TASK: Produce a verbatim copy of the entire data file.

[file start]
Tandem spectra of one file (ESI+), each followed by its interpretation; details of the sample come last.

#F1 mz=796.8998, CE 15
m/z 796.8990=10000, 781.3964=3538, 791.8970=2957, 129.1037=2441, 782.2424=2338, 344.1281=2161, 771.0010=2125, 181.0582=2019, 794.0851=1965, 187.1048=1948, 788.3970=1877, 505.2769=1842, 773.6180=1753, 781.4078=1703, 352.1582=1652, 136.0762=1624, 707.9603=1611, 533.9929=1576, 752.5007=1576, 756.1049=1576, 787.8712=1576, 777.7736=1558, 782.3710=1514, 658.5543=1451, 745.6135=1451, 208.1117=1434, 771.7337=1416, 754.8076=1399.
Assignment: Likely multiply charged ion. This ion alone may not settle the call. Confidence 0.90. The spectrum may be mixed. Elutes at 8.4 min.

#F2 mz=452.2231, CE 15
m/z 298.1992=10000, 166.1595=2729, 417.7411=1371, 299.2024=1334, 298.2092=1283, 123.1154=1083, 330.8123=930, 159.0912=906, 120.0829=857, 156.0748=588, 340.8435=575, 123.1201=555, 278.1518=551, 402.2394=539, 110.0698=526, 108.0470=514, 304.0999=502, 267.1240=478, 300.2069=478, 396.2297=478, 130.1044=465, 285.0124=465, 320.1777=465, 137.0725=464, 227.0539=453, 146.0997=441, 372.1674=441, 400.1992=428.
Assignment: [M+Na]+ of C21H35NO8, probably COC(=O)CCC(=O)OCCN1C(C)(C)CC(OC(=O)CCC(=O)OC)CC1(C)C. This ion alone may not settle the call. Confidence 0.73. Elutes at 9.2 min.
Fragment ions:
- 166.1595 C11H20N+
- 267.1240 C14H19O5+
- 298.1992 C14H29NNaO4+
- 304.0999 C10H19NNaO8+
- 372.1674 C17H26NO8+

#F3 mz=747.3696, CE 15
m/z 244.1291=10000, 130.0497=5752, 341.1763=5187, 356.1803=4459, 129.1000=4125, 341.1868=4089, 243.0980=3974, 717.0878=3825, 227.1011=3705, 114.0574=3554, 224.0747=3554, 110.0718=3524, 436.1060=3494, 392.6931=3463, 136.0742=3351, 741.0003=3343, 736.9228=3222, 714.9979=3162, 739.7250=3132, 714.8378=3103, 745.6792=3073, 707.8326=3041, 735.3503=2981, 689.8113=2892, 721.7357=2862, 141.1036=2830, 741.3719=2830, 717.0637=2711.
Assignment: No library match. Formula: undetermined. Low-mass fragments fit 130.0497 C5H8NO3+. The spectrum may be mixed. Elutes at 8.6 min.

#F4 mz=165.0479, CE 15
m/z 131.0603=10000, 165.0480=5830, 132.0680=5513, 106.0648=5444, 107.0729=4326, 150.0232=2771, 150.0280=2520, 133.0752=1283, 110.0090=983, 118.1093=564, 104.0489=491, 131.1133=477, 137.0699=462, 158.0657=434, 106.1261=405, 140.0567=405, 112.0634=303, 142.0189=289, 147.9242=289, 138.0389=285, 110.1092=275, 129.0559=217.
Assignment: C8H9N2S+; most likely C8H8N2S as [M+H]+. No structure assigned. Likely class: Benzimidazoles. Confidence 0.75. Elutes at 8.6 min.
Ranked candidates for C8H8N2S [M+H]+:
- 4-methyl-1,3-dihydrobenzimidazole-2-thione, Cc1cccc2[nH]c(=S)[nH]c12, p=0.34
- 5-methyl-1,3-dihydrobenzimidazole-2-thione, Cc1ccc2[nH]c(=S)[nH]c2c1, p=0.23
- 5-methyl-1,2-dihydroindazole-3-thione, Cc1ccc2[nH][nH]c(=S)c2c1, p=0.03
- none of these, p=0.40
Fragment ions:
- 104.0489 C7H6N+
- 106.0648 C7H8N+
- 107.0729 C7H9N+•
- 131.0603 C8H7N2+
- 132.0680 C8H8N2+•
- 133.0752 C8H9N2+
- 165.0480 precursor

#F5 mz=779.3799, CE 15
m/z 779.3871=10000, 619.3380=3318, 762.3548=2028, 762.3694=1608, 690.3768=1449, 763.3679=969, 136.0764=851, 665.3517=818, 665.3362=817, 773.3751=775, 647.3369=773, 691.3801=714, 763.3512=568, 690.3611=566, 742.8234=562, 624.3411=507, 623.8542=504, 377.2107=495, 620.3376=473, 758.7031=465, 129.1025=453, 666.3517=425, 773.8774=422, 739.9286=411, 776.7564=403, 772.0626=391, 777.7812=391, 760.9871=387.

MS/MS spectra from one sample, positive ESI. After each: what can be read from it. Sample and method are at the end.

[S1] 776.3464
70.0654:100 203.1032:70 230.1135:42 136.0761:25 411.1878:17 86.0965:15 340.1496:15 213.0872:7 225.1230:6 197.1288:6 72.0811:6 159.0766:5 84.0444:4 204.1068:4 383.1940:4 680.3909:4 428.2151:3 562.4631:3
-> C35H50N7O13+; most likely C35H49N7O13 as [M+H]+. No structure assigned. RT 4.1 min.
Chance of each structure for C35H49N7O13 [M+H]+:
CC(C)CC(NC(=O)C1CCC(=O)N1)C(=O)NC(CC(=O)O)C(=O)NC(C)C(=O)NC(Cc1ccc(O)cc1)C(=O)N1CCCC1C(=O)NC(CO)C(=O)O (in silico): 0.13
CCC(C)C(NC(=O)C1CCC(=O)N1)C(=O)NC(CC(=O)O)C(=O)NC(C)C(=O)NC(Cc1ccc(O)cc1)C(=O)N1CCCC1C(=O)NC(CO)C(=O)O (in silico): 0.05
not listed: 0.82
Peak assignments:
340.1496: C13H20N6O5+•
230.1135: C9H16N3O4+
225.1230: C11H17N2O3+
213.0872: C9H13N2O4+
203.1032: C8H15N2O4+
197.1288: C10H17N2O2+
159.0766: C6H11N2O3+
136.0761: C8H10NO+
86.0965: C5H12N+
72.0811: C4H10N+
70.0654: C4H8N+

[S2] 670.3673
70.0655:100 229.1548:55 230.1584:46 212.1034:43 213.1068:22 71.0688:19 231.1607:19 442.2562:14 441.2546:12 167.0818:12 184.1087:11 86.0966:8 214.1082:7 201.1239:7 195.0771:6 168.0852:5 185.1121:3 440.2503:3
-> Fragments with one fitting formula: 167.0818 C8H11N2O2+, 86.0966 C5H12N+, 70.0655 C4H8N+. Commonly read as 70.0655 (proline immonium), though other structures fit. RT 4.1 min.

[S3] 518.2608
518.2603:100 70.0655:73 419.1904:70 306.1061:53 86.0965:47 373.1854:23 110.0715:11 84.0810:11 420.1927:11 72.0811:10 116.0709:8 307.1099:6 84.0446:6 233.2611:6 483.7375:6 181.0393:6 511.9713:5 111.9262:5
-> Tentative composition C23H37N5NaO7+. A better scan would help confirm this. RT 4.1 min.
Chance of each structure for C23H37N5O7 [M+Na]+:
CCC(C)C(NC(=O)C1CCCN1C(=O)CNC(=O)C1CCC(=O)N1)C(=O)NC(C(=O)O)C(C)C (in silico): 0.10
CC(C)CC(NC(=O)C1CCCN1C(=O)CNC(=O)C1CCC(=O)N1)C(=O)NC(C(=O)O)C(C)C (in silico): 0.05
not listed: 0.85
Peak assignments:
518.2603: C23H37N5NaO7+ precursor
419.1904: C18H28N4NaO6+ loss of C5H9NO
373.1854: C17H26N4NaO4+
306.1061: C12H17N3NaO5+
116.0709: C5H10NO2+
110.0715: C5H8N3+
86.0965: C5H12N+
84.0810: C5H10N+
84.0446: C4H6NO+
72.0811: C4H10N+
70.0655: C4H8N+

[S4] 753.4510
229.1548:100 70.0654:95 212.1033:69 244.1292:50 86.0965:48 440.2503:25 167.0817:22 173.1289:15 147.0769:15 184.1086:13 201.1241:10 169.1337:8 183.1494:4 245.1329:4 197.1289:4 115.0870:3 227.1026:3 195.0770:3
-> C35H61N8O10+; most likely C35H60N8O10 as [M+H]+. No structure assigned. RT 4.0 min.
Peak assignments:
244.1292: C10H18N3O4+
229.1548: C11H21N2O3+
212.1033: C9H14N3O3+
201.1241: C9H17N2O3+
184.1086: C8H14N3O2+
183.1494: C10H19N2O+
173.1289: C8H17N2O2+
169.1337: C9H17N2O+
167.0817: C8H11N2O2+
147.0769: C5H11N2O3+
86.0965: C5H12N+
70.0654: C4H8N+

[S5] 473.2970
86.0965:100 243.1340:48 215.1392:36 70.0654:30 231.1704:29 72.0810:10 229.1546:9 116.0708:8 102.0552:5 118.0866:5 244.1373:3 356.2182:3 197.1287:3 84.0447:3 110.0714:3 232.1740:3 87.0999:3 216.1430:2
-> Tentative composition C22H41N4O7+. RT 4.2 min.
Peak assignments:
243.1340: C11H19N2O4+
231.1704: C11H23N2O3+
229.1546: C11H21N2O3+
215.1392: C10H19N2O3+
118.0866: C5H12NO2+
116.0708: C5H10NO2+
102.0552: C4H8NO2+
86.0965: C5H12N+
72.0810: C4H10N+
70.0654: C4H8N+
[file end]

Tandem spectra of one file (ESI+), each followed by its interpretation; details of the sample come last.

#F1 mz=796.8998, CE 15
m/z 796.8990=10000, 781.3964=3538, 791.8970=2957, 129.1037=2441, 782.2424=2338, 344.1281=2161, 771.0010=2125, 181.0582=2019, 794.0851=1965, 187.1048=1948, 788.3970=1877, 505.2769=1842, 773.6180=1753, 781.4078=1703, 352.1582=1652, 136.0762=1624, 707.9603=1611, 533.9929=1576, 752.5007=1576, 756.1049=1576, 787.8712=1576, 777.7736=1558, 782.3710=1514, 658.5543=1451, 745.6135=1451, 208.1117=1434, 771.7337=1416, 754.8076=1399.
Assignment: Likely multiply charged ion. This ion alone may not settle the call. Confidence 0.90. The spectrum may be mixed. Elutes at 8.4 min.

#F2 mz=452.2231, CE 15
m/z 298.1992=10000, 166.1595=2729, 417.7411=1371, 299.2024=1334, 298.2092=1283, 123.1154=1083, 330.8123=930, 159.0912=906, 120.0829=857, 156.0748=588, 340.8435=575, 123.1201=555, 278.1518=551, 402.2394=539, 110.0698=526, 108.0470=514, 304.0999=502, 267.1240=478, 300.2069=478, 396.2297=478, 130.1044=465, 285.0124=465, 320.1777=465, 137.0725=464, 227.0539=453, 146.0997=441, 372.1674=441, 400.1992=428.
Assignment: [M+Na]+ of C21H35NO8, probably COC(=O)CCC(=O)OCCN1C(C)(C)CC(OC(=O)CCC(=O)OC)CC1(C)C. This ion alone may not settle the call. Confidence 0.73. Elutes at 9.2 min.
Fragment ions:
- 166.1595 C11H20N+
- 267.1240 C14H19O5+
- 298.1992 C14H29NNaO4+
- 304.0999 C10H19NNaO8+
- 372.1674 C17H26NO8+

#F3 mz=747.3696, CE 15
m/z 244.1291=10000, 130.0497=5752, 341.1763=5187, 356.1803=4459, 129.1000=4125, 341.1868=4089, 243.0980=3974, 717.0878=3825, 227.1011=3705, 114.0574=3554, 224.0747=3554, 110.0718=3524, 436.1060=3494, 392.6931=3463, 136.0742=3351, 741.0003=3343, 736.9228=3222, 714.9979=3162, 739.7250=3132, 714.8378=3103, 745.6792=3073, 707.8326=3041, 735.3503=2981, 689.8113=2892, 721.7357=2862, 141.1036=2830, 741.3719=2830, 717.0637=2711.
Assignment: No library match. Formula: undetermined. Low-mass fragments fit 130.0497 C5H8NO3+. The spectrum may be mixed. Elutes at 8.6 min.

#F4 mz=165.0479, CE 15
m/z 131.0603=10000, 165.0480=5830, 132.0680=5513, 106.0648=5444, 107.0729=4326, 150.0232=2771, 150.0280=2520, 133.0752=1283, 110.0090=983, 118.1093=564, 104.0489=491, 131.1133=477, 137.0699=462, 158.0657=434, 106.1261=405, 140.0567=405, 112.0634=303, 142.0189=289, 147.9242=289, 138.0389=285, 110.1092=275, 129.0559=217.
Assignment: C8H9N2S+; most likely C8H8N2S as [M+H]+. No structure assigned. Likely class: Benzimidazoles. Confidence 0.75. Elutes at 8.6 min.
Ranked candidates for C8H8N2S [M+H]+:
- 4-methyl-1,3-dihydrobenzimidazole-2-thione, Cc1cccc2[nH]c(=S)[nH]c12, p=0.34
- 5-methyl-1,3-dihydrobenzimidazole-2-thione, Cc1ccc2[nH]c(=S)[nH]c2c1, p=0.23
- 5-methyl-1,2-dihydroindazole-3-thione, Cc1ccc2[nH][nH]c(=S)c2c1, p=0.03
- none of these, p=0.40
Fragment ions:
- 104.0489 C7H6N+
- 106.0648 C7H8N+
- 107.0729 C7H9N+•
- 131.0603 C8H7N2+
- 132.0680 C8H8N2+•
- 133.0752 C8H9N2+
- 165.0480 precursor

#F5 mz=779.3799, CE 15
m/z 779.3871=10000, 619.3380=3318, 762.3548=2028, 762.3694=1608, 690.3768=1449, 763.3679=969, 136.0764=851, 665.3517=818, 665.3362=817, 773.3751=775, 647.3369=773, 691.3801=714, 763.3512=568, 690.3611=566, 742.8234=562, 624.3411=507, 623.8542=504, 377.2107=495, 620.3376=473, 758.7031=465, 129.1025=453, 666.3517=425, 773.8774=422, 739.9286=411, 776.7564=403, 772.0626=391, 777.7812=391, 760.9871=387.

MS/MS spectra from one sample, positive ESI. After each: what can be read from it. Sample and method are at the end.

[S1] 776.3464
70.0654:100 203.1032:70 230.1135:42 136.0761:25 411.1878:17 86.0965:15 340.1496:15 213.0872:7 225.1230:6 197.1288:6 72.0811:6 159.0766:5 84.0444:4 204.1068:4 383.1940:4 680.3909:4 428.2151:3 562.4631:3
-> C35H50N7O13+; most likely C35H49N7O13 as [M+H]+. No structure assigned. RT 4.1 min.
Chance of each structure for C35H49N7O13 [M+H]+:
CC(C)CC(NC(=O)C1CCC(=O)N1)C(=O)NC(CC(=O)O)C(=O)NC(C)C(=O)NC(Cc1ccc(O)cc1)C(=O)N1CCCC1C(=O)NC(CO)C(=O)O (in silico): 0.13
CCC(C)C(NC(=O)C1CCC(=O)N1)C(=O)NC(CC(=O)O)C(=O)NC(C)C(=O)NC(Cc1ccc(O)cc1)C(=O)N1CCCC1C(=O)NC(CO)C(=O)O (in silico): 0.05
not listed: 0.82
Peak assignments:
340.1496: C13H20N6O5+•
230.1135: C9H16N3O4+
225.1230: C11H17N2O3+
213.0872: C9H13N2O4+
203.1032: C8H15N2O4+
197.1288: C10H17N2O2+
159.0766: C6H11N2O3+
136.0761: C8H10NO+
86.0965: C5H12N+
72.0811: C4H10N+
70.0654: C4H8N+

[S2] 670.3673
70.0655:100 229.1548:55 230.1584:46 212.1034:43 213.1068:22 71.0688:19 231.1607:19 442.2562:14 441.2546:12 167.0818:12 184.1087:11 86.0966:8 214.1082:7 201.1239:7 195.0771:6 168.0852:5 185.1121:3 440.2503:3
-> Fragments with one fitting formula: 167.0818 C8H11N2O2+, 86.0966 C5H12N+, 70.0655 C4H8N+. Commonly read as 70.0655 (proline immonium), though other structures fit. RT 4.1 min.

[S3] 518.2608
518.2603:100 70.0655:73 419.1904:70 306.1061:53 86.0965:47 373.1854:23 110.0715:11 84.0810:11 420.1927:11 72.0811:10 116.0709:8 307.1099:6 84.0446:6 233.2611:6 483.7375:6 181.0393:6 511.9713:5 111.9262:5
-> Tentative composition C23H37N5NaO7+. A better scan would help confirm this. RT 4.1 min.
Chance of each structure for C23H37N5O7 [M+Na]+:
CCC(C)C(NC(=O)C1CCCN1C(=O)CNC(=O)C1CCC(=O)N1)C(=O)NC(C(=O)O)C(C)C (in silico): 0.10
CC(C)CC(NC(=O)C1CCCN1C(=O)CNC(=O)C1CCC(=O)N1)C(=O)NC(C(=O)O)C(C)C (in silico): 0.05
not listed: 0.85
Peak assignments:
518.2603: C23H37N5NaO7+ precursor
419.1904: C18H28N4NaO6+ loss of C5H9NO
373.1854: C17H26N4NaO4+
306.1061: C12H17N3NaO5+
116.0709: C5H10NO2+
110.0715: C5H8N3+
86.0965: C5H12N+
84.0810: C5H10N+
84.0446: C4H6NO+
72.0811: C4H10N+
70.0655: C4H8N+

[S4] 753.4510
229.1548:100 70.0654:95 212.1033:69 244.1292:50 86.0965:48 440.2503:25 167.0817:22 173.1289:15 147.0769:15 184.1086:13 201.1241:10 169.1337:8 183.1494:4 245.1329:4 197.1289:4 115.0870:3 227.1026:3 195.0770:3
-> C35H61N8O10+; most likely C35H60N8O10 as [M+H]+. No structure assigned. RT 4.0 min.
Peak assignments:
244.1292: C10H18N3O4+
229.1548: C11H21N2O3+
212.1033: C9H14N3O3+
201.1241: C9H17N2O3+
184.1086: C8H14N3O2+
183.1494: C10H19N2O+
173.1289: C8H17N2O2+
169.1337: C9H17N2O+
167.0817: C8H11N2O2+
147.0769: C5H11N2O3+
86.0965: C5H12N+
70.0654: C4H8N+

[S5] 473.2970
86.0965:100 243.1340:48 215.1392:36 70.0654:30 231.1704:29 72.0810:10 229.1546:9 116.0708:8 102.0552:5 118.0866:5 244.1373:3 356.2182:3 197.1287:3 84.0447:3 110.0714:3 232.1740:3 87.0999:3 216.1430:2
-> Tentative composition C22H41N4O7+. RT 4.2 min.
Peak assignments:
243.1340: C11H19N2O4+
231.1704: C11H23N2O3+
229.1546: C11H21N2O3+
215.1392: C10H19N2O3+
118.0866: C5H12NO2+
116.0708: C5H10NO2+
102.0552: C4H8NO2+
86.0965: C5H12N+
72.0810: C4H10N+
70.0654: C4H8N+